Such things as dark energy, dark matter, black holes, Einsteinian gravity, and quantum mechanics play an important role in my thinking and work.
On returning to WA in 1973 I found a disturbing lack of interest and energy in the local art world. Along with others I founded the experimental art gallery Praxis Inc. The intention was to foster contact in WA with national and international art practices and provide a venue for adventurous local artists. It had many forms and was eventually morphed into the Perth Institute of Contemporary Art in the nineties.
As well as teaching at Curtin School of Art and other institutions, I exhibited in Perth and nationally such as at the Australian Sculpture Triennial at La Trobe in Victoria in 1981. In 1983, with my wife Helen and son Tim, we moved to the ACT to undertake a Postgraduate Diploma at the Canberra School of Art. Our second son, Leigh, was born 1986. I taught at the Canberra School Art from 1984 to 1997 in the Foundation and Sculpture departments. I exhibited in the ACT and NSW in many solo and group exhibitions.
I currently have 2 works as sculptures on display at the grounds of the ANU in the ACT.
Returning to Western Australia in 1998, we moved to Fremantle and from there to the present I have continued my sculpture practice. I have exhibited at Sculpture by the Sea Cottesloe 5 times. A prominent work on public display is the sculpture Centrefold. This work overlooks the Indian Ocean at North Cottesloe, it’s very well known, liked and photographed. I have also had several one man exhibitions from early 2000's to the present.
I think the central role of sculpture is as an essential and powerful method of expressing our relationships with each other and nature.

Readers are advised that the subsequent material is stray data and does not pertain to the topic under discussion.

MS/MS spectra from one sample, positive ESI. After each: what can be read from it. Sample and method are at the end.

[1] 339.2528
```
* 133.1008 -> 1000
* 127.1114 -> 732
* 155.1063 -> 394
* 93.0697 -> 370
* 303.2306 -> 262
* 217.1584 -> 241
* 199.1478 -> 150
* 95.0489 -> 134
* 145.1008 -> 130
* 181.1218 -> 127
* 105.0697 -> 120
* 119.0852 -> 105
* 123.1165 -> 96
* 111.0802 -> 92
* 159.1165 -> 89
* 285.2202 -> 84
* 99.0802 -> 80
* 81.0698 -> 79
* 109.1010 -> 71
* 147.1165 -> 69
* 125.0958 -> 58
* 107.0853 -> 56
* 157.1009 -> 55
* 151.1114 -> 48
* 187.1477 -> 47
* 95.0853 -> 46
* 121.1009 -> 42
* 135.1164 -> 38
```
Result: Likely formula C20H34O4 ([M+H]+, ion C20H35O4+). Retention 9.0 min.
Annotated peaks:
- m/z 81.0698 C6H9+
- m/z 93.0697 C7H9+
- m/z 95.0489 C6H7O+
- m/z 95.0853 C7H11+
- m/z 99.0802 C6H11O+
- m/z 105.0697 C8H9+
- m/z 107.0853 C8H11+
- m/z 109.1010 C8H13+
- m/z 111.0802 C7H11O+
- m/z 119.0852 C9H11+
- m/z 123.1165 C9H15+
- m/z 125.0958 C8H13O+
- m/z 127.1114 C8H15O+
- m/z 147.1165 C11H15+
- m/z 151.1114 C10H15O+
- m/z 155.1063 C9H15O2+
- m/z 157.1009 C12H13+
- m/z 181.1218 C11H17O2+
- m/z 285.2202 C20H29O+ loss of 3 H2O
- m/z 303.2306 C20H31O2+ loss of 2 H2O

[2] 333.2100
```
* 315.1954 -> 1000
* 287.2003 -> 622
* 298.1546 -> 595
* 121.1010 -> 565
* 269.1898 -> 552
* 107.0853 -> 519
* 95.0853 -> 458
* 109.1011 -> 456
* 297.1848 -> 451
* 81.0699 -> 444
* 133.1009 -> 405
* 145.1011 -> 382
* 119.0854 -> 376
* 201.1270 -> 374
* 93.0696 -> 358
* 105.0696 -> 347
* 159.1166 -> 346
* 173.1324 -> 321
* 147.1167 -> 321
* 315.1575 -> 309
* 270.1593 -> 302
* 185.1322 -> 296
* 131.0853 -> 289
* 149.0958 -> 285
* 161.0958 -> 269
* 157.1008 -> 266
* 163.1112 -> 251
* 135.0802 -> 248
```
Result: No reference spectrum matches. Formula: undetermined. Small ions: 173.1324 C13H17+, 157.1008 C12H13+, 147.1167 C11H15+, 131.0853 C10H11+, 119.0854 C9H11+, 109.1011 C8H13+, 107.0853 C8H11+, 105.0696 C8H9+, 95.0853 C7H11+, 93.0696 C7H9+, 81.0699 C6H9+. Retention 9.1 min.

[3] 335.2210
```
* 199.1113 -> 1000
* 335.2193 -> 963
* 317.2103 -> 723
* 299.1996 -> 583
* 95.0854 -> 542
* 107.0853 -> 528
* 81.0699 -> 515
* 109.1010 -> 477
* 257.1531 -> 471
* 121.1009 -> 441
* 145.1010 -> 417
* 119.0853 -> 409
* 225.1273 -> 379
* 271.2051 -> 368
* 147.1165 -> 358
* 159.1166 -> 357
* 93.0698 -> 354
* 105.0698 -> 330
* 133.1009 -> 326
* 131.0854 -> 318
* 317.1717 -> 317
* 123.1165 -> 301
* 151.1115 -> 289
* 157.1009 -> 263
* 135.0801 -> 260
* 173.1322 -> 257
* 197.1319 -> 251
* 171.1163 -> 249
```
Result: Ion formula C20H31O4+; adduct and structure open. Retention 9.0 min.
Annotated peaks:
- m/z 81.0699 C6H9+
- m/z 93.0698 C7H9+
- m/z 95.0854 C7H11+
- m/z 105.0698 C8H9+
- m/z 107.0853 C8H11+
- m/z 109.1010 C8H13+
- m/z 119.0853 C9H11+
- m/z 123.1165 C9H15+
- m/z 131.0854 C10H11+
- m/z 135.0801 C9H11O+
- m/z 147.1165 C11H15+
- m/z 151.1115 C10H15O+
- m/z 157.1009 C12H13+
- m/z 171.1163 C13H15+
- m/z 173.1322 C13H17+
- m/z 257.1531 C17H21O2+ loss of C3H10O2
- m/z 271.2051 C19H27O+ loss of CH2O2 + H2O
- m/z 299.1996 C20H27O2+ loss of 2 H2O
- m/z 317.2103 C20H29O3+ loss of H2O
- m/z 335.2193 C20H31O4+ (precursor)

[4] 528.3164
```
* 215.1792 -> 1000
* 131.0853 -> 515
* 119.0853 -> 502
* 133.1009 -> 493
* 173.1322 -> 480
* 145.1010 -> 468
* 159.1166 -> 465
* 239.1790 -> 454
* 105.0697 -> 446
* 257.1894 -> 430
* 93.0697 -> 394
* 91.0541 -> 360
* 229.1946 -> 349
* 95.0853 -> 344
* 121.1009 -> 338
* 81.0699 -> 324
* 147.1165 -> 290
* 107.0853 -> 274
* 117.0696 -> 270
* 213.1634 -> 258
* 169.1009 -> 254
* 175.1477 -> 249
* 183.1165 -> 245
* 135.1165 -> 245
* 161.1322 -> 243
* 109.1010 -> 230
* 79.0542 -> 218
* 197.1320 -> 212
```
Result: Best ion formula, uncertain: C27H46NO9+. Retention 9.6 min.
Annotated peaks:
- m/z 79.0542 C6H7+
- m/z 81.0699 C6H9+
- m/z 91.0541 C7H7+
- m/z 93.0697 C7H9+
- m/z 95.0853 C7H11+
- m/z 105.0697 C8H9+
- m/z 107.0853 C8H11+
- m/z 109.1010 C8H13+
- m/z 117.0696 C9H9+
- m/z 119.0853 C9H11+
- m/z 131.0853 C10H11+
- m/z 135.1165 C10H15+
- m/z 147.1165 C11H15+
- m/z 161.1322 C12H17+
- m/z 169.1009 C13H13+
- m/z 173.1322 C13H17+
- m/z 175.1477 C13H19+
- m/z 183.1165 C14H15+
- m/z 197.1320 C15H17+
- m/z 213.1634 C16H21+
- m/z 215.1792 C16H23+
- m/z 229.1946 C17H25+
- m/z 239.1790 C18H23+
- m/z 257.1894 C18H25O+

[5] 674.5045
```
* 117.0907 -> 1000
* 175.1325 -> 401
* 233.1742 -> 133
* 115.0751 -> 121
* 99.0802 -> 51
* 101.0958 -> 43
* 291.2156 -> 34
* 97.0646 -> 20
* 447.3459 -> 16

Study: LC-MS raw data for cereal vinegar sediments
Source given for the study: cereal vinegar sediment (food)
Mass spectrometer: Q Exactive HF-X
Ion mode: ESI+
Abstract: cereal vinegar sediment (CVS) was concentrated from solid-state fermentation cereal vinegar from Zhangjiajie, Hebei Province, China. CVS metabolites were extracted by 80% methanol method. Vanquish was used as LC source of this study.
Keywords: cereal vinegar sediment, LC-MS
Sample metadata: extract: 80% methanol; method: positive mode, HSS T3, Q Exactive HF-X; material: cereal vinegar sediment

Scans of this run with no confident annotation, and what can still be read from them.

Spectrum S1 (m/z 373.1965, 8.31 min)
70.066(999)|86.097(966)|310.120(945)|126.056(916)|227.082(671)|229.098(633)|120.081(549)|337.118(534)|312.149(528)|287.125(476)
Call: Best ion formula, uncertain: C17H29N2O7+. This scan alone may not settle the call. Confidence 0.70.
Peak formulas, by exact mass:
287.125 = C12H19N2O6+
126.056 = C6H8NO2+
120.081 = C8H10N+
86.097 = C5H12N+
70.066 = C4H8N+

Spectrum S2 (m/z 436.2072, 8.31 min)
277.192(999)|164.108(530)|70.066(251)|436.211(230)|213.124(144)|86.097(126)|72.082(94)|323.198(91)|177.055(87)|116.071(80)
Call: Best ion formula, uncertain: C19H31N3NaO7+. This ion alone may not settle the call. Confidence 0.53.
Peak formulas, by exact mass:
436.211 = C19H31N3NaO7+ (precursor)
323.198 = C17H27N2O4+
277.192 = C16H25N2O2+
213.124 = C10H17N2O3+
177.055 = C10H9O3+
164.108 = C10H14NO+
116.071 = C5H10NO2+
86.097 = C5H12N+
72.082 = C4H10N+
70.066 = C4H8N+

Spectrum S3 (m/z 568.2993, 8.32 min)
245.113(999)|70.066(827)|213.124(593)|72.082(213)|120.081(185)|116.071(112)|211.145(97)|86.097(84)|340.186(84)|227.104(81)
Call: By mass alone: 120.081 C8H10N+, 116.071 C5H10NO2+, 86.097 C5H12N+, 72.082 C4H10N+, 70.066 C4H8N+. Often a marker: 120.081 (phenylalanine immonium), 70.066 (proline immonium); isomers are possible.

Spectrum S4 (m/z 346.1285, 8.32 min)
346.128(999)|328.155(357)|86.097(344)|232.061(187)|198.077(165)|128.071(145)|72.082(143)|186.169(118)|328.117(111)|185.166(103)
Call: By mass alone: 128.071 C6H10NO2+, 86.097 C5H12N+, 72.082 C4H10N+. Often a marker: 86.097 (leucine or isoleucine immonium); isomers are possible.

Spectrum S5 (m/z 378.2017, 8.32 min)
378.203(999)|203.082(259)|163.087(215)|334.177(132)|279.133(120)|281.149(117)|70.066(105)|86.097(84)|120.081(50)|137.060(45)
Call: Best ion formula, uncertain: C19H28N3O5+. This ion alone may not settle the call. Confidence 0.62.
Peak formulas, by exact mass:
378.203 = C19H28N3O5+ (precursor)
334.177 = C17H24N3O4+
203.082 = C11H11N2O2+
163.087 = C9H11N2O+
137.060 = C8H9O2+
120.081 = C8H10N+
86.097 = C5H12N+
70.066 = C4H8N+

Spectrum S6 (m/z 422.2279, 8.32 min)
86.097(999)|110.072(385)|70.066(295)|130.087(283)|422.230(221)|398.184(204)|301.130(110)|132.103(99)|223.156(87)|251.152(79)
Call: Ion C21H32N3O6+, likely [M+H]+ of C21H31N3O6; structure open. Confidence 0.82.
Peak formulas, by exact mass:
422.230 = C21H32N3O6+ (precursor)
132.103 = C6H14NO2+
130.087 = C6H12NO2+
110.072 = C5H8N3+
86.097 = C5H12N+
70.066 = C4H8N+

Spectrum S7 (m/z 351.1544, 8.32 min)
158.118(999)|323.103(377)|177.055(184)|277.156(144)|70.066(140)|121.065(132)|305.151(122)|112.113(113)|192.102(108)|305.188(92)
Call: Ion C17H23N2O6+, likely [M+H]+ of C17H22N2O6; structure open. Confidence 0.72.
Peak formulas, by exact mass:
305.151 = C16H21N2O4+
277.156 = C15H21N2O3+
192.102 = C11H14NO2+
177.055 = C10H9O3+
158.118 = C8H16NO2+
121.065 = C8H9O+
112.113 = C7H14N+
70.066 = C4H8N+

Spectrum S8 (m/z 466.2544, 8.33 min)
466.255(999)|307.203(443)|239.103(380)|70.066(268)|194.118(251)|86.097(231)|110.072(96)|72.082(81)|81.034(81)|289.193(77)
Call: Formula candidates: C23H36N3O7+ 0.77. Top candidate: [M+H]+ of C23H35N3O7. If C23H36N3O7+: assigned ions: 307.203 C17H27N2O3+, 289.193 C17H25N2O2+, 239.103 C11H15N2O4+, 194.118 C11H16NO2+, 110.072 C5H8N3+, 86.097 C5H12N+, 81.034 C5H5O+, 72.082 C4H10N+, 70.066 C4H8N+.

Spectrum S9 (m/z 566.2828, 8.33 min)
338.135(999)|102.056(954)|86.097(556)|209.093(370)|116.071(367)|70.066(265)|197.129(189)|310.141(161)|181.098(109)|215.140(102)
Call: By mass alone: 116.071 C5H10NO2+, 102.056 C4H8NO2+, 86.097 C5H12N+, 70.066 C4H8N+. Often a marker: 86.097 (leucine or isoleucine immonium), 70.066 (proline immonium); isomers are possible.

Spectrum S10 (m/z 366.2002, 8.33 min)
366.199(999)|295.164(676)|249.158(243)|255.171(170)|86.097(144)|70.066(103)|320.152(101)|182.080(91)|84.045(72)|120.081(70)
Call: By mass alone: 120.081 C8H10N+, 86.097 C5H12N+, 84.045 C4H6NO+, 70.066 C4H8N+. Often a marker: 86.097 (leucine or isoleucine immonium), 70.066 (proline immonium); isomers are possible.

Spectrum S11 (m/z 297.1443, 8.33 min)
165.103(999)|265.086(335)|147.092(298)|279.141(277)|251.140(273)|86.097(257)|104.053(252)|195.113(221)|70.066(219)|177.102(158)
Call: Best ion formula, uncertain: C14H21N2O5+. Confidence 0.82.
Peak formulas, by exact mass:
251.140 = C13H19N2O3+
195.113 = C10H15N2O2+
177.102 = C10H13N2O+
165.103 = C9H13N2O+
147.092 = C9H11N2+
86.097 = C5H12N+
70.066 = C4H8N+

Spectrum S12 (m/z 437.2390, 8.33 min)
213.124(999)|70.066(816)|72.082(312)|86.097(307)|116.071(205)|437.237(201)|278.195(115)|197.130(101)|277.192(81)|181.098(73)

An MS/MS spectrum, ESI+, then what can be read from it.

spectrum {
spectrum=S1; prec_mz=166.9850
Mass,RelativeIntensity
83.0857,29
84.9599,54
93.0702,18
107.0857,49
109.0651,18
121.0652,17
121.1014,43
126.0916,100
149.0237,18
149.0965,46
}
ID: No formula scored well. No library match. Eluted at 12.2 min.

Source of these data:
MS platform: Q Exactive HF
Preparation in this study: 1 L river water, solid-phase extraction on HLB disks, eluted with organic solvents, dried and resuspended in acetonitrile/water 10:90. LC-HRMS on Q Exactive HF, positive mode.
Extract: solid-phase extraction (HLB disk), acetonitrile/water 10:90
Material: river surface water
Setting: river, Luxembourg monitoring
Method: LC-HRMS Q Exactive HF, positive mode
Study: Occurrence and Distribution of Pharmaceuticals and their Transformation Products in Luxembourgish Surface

Free Educational Talks and Workshops
As part of the centenary celebrations, UWA is offering a series of free STEM talks and workshops (roughly 30 minutes in duration) designed for primary and secondary school students on topics ranging from black holes to quantum computers. While you’re here, head to the various Wallal eclipse exhibitions in the Winthrop Hall Undercroft, catch a glimpse of our resident peacocks and bring your lunch to enjoy on UWA’s beautiful campus grounds.
Please note: Talks and workshops are customised for students in school years 3 – 12 and free to attend. Select your talk/workshop to match your students' year. Registration is essential via the links below. For any queries relating to school excursion bookings, please contact email@example.com. Download your UWA campus map.
FRIDAY 23 SEPTEMBER 2022
- Scientific truth - Year 8-9
- How can intelligence be artificially created? - Year 8-10
- “Sorry I hacked your computer” said no one ever - Year 8-10
- Dark matter - Year 8-10
- Understanding the universe: from cosmology to climate science - Year 10-12
- Maths for Einstein’s universe - Year 3-4 (sold out)
- Discovering Einstein’s gravity, black holes, photons and light - Year 5-6 (sold out)
- Maths for Einstein’s universe - Year 5-7 (sold out)
- Discovering Einstein’s gravity, black holes, photons and light - Year 9-10 (sold out)
New book coming soon:
Uncovering Einstein's New Universe: From Wallal to Gravitational Wave Astronomy
This book tells the international story from an Australian perspective, from the Wallal Expedition, instigated by Alexander Ross of the University of Western Australia, to the Australia-wide team that participated in the discovery of gravitational waves and continues to lead national efforts in gravitational wave discovery.